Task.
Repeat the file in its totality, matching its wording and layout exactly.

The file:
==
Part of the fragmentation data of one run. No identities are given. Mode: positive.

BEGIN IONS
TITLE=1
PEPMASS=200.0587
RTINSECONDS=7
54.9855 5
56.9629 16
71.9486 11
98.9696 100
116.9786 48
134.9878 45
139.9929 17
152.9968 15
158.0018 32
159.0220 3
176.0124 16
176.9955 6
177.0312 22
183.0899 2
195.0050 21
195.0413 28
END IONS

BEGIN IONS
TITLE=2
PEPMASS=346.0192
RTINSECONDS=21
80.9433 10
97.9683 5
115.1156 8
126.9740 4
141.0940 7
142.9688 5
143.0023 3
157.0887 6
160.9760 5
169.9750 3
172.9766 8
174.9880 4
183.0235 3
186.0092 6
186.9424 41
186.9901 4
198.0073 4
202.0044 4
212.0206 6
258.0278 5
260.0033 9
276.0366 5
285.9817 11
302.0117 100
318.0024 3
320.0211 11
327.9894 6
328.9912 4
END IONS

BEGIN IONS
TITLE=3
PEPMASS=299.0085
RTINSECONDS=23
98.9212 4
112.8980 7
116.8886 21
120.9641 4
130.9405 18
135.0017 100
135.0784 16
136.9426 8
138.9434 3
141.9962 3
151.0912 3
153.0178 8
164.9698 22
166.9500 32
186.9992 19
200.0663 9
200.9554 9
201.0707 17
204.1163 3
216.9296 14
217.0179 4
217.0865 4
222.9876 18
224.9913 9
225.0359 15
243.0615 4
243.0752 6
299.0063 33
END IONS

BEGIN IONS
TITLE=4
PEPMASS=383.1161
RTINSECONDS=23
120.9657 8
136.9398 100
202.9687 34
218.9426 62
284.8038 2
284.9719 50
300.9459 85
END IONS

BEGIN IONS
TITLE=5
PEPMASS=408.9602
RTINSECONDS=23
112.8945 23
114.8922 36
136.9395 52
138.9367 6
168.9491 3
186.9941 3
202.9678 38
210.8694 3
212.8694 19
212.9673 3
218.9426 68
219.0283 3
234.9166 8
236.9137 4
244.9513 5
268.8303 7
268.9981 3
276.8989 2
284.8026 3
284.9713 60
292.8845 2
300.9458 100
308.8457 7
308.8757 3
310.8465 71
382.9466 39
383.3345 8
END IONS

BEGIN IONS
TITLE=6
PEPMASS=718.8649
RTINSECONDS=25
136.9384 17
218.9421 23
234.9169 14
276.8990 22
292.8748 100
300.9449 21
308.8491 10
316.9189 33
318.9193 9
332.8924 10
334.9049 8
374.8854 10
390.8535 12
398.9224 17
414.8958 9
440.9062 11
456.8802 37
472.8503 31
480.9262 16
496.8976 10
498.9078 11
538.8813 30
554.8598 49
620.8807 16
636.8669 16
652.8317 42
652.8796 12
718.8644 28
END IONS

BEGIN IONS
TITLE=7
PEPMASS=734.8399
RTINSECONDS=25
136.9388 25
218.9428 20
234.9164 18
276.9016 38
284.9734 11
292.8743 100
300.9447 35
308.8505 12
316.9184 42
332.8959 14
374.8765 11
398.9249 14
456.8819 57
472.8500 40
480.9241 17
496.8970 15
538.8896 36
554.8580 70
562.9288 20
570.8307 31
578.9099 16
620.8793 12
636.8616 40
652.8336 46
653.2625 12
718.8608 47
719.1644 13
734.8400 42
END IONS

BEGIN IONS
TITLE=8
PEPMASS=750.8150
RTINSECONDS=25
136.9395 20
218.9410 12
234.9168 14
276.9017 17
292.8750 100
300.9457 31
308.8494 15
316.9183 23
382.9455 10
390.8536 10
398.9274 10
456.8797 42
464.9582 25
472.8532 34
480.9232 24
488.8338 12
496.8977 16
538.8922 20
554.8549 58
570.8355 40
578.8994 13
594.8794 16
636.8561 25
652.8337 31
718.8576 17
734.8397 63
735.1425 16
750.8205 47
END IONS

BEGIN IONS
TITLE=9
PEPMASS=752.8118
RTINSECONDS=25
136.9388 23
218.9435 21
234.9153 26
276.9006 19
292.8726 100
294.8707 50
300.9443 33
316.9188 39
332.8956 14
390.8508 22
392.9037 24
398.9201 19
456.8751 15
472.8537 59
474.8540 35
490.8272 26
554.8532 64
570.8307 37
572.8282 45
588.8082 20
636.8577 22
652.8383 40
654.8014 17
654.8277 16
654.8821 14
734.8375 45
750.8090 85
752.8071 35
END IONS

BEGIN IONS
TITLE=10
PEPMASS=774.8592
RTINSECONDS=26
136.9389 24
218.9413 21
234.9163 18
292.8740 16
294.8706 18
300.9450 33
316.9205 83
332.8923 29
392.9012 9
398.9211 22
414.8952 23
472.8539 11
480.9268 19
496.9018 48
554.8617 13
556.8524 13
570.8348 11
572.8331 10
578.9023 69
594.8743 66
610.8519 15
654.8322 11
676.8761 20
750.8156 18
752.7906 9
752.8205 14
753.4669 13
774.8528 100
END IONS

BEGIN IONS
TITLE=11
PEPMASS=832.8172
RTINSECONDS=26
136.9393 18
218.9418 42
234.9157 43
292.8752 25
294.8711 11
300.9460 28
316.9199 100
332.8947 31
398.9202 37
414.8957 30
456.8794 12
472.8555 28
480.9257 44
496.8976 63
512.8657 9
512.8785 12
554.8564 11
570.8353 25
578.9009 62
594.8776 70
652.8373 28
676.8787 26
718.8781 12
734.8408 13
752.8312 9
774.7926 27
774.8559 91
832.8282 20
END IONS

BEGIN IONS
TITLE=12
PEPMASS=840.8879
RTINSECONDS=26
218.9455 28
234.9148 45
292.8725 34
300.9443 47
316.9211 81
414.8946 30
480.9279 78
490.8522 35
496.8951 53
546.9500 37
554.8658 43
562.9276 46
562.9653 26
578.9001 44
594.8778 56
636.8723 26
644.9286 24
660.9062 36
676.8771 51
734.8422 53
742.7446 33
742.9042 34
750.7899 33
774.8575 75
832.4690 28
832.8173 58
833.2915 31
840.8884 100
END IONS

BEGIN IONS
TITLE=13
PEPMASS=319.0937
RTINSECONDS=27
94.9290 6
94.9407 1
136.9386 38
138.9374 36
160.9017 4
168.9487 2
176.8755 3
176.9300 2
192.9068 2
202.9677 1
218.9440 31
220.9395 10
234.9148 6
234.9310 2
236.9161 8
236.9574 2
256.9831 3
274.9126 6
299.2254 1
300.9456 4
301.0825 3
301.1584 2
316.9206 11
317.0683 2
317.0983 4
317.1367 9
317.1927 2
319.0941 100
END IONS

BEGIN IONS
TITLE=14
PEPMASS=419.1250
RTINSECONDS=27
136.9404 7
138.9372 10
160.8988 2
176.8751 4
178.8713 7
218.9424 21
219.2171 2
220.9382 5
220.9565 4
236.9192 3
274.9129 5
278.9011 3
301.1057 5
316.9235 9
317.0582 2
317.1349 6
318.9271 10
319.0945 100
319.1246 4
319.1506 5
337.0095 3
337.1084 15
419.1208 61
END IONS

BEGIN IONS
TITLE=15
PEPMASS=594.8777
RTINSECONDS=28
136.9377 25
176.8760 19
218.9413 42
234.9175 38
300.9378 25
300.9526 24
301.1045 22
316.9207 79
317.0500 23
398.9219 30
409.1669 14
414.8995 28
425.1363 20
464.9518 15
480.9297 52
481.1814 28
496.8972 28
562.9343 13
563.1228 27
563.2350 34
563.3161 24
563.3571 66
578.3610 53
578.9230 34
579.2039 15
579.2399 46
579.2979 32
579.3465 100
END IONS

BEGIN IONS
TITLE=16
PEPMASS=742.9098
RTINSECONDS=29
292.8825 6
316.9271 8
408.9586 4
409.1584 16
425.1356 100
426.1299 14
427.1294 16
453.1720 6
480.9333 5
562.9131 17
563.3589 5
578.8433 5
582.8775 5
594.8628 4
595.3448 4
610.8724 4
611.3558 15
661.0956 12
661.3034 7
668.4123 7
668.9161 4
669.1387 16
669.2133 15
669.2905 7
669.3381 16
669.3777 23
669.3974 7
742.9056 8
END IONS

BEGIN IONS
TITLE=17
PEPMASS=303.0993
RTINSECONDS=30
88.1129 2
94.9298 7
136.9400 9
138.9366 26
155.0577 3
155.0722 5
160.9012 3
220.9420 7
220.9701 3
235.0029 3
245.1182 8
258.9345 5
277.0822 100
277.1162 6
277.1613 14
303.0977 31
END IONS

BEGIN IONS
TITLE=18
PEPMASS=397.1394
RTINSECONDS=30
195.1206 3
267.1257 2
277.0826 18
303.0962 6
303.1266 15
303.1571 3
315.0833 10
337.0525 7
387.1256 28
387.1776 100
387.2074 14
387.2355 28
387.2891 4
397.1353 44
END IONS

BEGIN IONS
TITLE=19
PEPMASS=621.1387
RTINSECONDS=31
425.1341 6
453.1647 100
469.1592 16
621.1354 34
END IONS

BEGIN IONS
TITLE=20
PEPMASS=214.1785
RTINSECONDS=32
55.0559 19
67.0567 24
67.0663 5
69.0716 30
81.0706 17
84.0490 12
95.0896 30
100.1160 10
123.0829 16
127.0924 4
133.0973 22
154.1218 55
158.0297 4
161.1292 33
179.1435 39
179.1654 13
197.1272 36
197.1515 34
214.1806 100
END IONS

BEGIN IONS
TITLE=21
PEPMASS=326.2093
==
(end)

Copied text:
Part of the fragmentation data of one run. No identities are given. Mode: positive.

BEGIN IONS
TITLE=1
PEPMASS=200.0587
RTINSECONDS=7
54.9855 5
56.9629 16
71.9486 11
98.9696 100
116.9786 48
134.9878 45
139.9929 17
152.9968 15
158.0018 32
159.0220 3
176.0124 16
176.9955 6
177.0312 22
183.0899 2
195.0050 21
195.0413 28
END IONS

BEGIN IONS
TITLE=2
PEPMASS=346.0192
RTINSECONDS=21
80.9433 10
97.9683 5
115.1156 8
126.9740 4
141.0940 7
142.9688 5
143.0023 3
157.0887 6
160.9760 5
169.9750 3
172.9766 8
174.9880 4
183.0235 3
186.0092 6
186.9424 41
186.9901 4
198.0073 4
202.0044 4
212.0206 6
258.0278 5
260.0033 9
276.0366 5
285.9817 11
302.0117 100
318.0024 3
320.0211 11
327.9894 6
328.9912 4
END IONS

BEGIN IONS
TITLE=3
PEPMASS=299.0085
RTINSECONDS=23
98.9212 4
112.8980 7
116.8886 21
120.9641 4
130.9405 18
135.0017 100
135.0784 16
136.9426 8
138.9434 3
141.9962 3
151.0912 3
153.0178 8
164.9698 22
166.9500 32
186.9992 19
200.0663 9
200.9554 9
201.0707 17
204.1163 3
216.9296 14
217.0179 4
217.0865 4
222.9876 18
224.9913 9
225.0359 15
243.0615 4
243.0752 6
299.0063 33
END IONS

BEGIN IONS
TITLE=4
PEPMASS=383.1161
RTINSECONDS=23
120.9657 8
136.9398 100
202.9687 34
218.9426 62
284.8038 2
284.9719 50
300.9459 85
END IONS

BEGIN IONS
TITLE=5
PEPMASS=408.9602
RTINSECONDS=23
112.8945 23
114.8922 36
136.9395 52
138.9367 6
168.9491 3
186.9941 3
202.9678 38
210.8694 3
212.8694 19
212.9673 3
218.9426 68
219.0283 3
234.9166 8
236.9137 4
244.9513 5
268.8303 7
268.9981 3
276.8989 2
284.8026 3
284.9713 60
292.8845 2
300.9458 100
308.8457 7
308.8757 3
310.8465 71
382.9466 39
383.3345 8
END IONS

BEGIN IONS
TITLE=6
PEPMASS=718.8649
RTINSECONDS=25
136.9384 17
218.9421 23
234.9169 14
276.8990 22
292.8748 100
300.9449 21
308.8491 10
316.9189 33
318.9193 9
332.8924 10
334.9049 8
374.8854 10
390.8535 12
398.9224 17
414.8958 9
440.9062 11
456.8802 37
472.8503 31
480.9262 16
496.8976 10
498.9078 11
538.8813 30
554.8598 49
620.8807 16
636.8669 16
652.8317 42
652.8796 12
718.8644 28
END IONS

BEGIN IONS
TITLE=7
PEPMASS=734.8399
RTINSECONDS=25
136.9388 25
218.9428 20
234.9164 18
276.9016 38
284.9734 11
292.8743 100
300.9447 35
308.8505 12
316.9184 42
332.8959 14
374.8765 11
398.9249 14
456.8819 57
472.8500 40
480.9241 17
496.8970 15
538.8896 36
554.8580 70
562.9288 20
570.8307 31
578.9099 16
620.8793 12
636.8616 40
652.8336 46
653.2625 12
718.8608 47
719.1644 13
734.8400 42
END IONS

BEGIN IONS
TITLE=8
PEPMASS=750.8150
RTINSECONDS=25
136.9395 20
218.9410 12
234.9168 14
276.9017 17
292.8750 100
300.9457 31
308.8494 15
316.9183 23
382.9455 10
390.8536 10
398.9274 10
456.8797 42
464.9582 25
472.8532 34
480.9232 24
488.8338 12
496.8977 16
538.8922 20
554.8549 58
570.8355 40
578.8994 13
594.8794 16
636.8561 25
652.8337 31
718.8576 17
734.8397 63
735.1425 16
750.8205 47
END IONS

BEGIN IONS
TITLE=9
PEPMASS=752.8118
RTINSECONDS=25
136.9388 23
218.9435 21
234.9153 26
276.9006 19
292.8726 100
294.8707 50
300.9443 33
316.9188 39
332.8956 14
390.8508 22
392.9037 24
398.9201 19
456.8751 15
472.8537 59
474.8540 35
490.8272 26
554.8532 64
570.8307 37
572.8282 45
588.8082 20
636.8577 22
652.8383 40
654.8014 17
654.8277 16
654.8821 14
734.8375 45
750.8090 85
752.8071 35
END IONS

BEGIN IONS
TITLE=10
PEPMASS=774.8592
RTINSECONDS=26
136.9389 24
218.9413 21
234.9163 18
292.8740 16
294.8706 18
300.9450 33
316.9205 83
332.8923 29
392.9012 9
398.9211 22
414.8952 23
472.8539 11
480.9268 19
496.9018 48
554.8617 13
556.8524 13
570.8348 11
572.8331 10
578.9023 69
594.8743 66
610.8519 15
654.8322 11
676.8761 20
750.8156 18
752.7906 9
752.8205 14
753.4669 13
774.8528 100
END IONS

BEGIN IONS
TITLE=11
PEPMASS=832.8172
RTINSECONDS=26
136.9393 18
218.9418 42
234.9157 43
292.8752 25
294.8711 11
300.9460 28
316.9199 100
332.8947 31
398.9202 37
414.8957 30
456.8794 12
472.8555 28
480.9257 44
496.8976 63
512.8657 9
512.8785 12
554.8564 11
570.8353 25
578.9009 62
594.8776 70
652.8373 28
676.8787 26
718.8781 12
734.8408 13
752.8312 9
774.7926 27
774.8559 91
832.8282 20
END IONS

BEGIN IONS
TITLE=12
PEPMASS=840.8879
RTINSECONDS=26
218.9455 28
234.9148 45
292.8725 34
300.9443 47
316.9211 81
414.8946 30
480.9279 78
490.8522 35
496.8951 53
546.9500 37
554.8658 43
562.9276 46
562.9653 26
578.9001 44
594.8778 56
636.8723 26
644.9286 24
660.9062 36
676.8771 51
734.8422 53
742.7446 33
742.9042 34
750.7899 33
774.8575 75
832.4690 28
832.8173 58
833.2915 31
840.8884 100
END IONS

BEGIN IONS
TITLE=13
PEPMASS=319.0937
RTINSECONDS=27
94.9290 6
94.9407 1
136.9386 38
138.9374 36
160.9017 4
168.9487 2
176.8755 3
176.9300 2
192.9068 2
202.9677 1
218.9440 31
220.9395 10
234.9148 6
234.9310 2
236.9161 8
236.9574 2
256.9831 3
274.9126 6
299.2254 1
300.9456 4
301.0825 3
301.1584 2
316.9206 11
317.0683 2
317.0983 4
317.1367 9
317.1927 2
319.0941 100
END IONS

BEGIN IONS
TITLE=14
PEPMASS=419.1250
RTINSECONDS=27
136.9404 7
138.9372 10
160.8988 2
176.8751 4
178.8713 7
218.9424 21
219.2171 2
220.9382 5
220.9565 4
236.9192 3
274.9129 5
278.9011 3
301.1057 5
316.9235 9
317.0582 2
317.1349 6
318.9271 10
319.0945 100
319.1246 4
319.1506 5
337.0095 3
337.1084 15
419.1208 61
END IONS

BEGIN IONS
TITLE=15
PEPMASS=594.8777
RTINSECONDS=28
136.9377 25
176.8760 19
218.9413 42
234.9175 38
300.9378 25
300.9526 24
301.1045 22
316.9207 79
317.0500 23
398.9219 30
409.1669 14
414.8995 28
425.1363 20
464.9518 15
480.9297 52
481.1814 28
496.8972 28
562.9343 13
563.1228 27
563.2350 34
563.3161 24
563.3571 66
578.3610 53
578.9230 34
579.2039 15
579.2399 46
579.2979 32
579.3465 100
END IONS

BEGIN IONS
TITLE=16
PEPMASS=742.9098
RTINSECONDS=29
292.8825 6
316.9271 8
408.9586 4
409.1584 16
425.1356 100
426.1299 14
427.1294 16
453.1720 6
480.9333 5
562.9131 17
563.3589 5
578.8433 5
582.8775 5
594.8628 4
595.3448 4
610.8724 4
611.3558 15
661.0956 12
661.3034 7
668.4123 7
668.9161 4
669.1387 16
669.2133 15
669.2905 7
669.3381 16
669.3777 23
669.3974 7
742.9056 8
END IONS

BEGIN IONS
TITLE=17
PEPMASS=303.0993
RTINSECONDS=30
88.1129 2
94.9298 7
136.9400 9
138.9366 26
155.0577 3
155.0722 5
160.9012 3
220.9420 7
220.9701 3
235.0029 3
245.1182 8
258.9345 5
277.0822 100
277.1162 6
277.1613 14
303.0977 31
END IONS

BEGIN IONS
TITLE=18
PEPMASS=397.1394
RTINSECONDS=30
195.1206 3
267.1257 2
277.0826 18
303.0962 6
303.1266 15
303.1571 3
315.0833 10
337.0525 7
387.1256 28
387.1776 100
387.2074 14
387.2355 28
387.2891 4
397.1353 44
END IONS

BEGIN IONS
TITLE=19
PEPMASS=621.1387
RTINSECONDS=31
425.1341 6
453.1647 100
469.1592 16
621.1354 34
END IONS

BEGIN IONS
TITLE=20
PEPMASS=214.1785
RTINSECONDS=32
55.0559 19
67.0567 24
67.0663 5
69.0716 30
81.0706 17
84.0490 12
95.0896 30
100.1160 10
123.0829 16
127.0924 4
133.0973 22
154.1218 55
158.0297 4
161.1292 33
179.1435 39
179.1654 13
197.1272 36
197.1515 34
214.1806 100
END IONS

BEGIN IONS
TITLE=21
PEPMASS=326.2093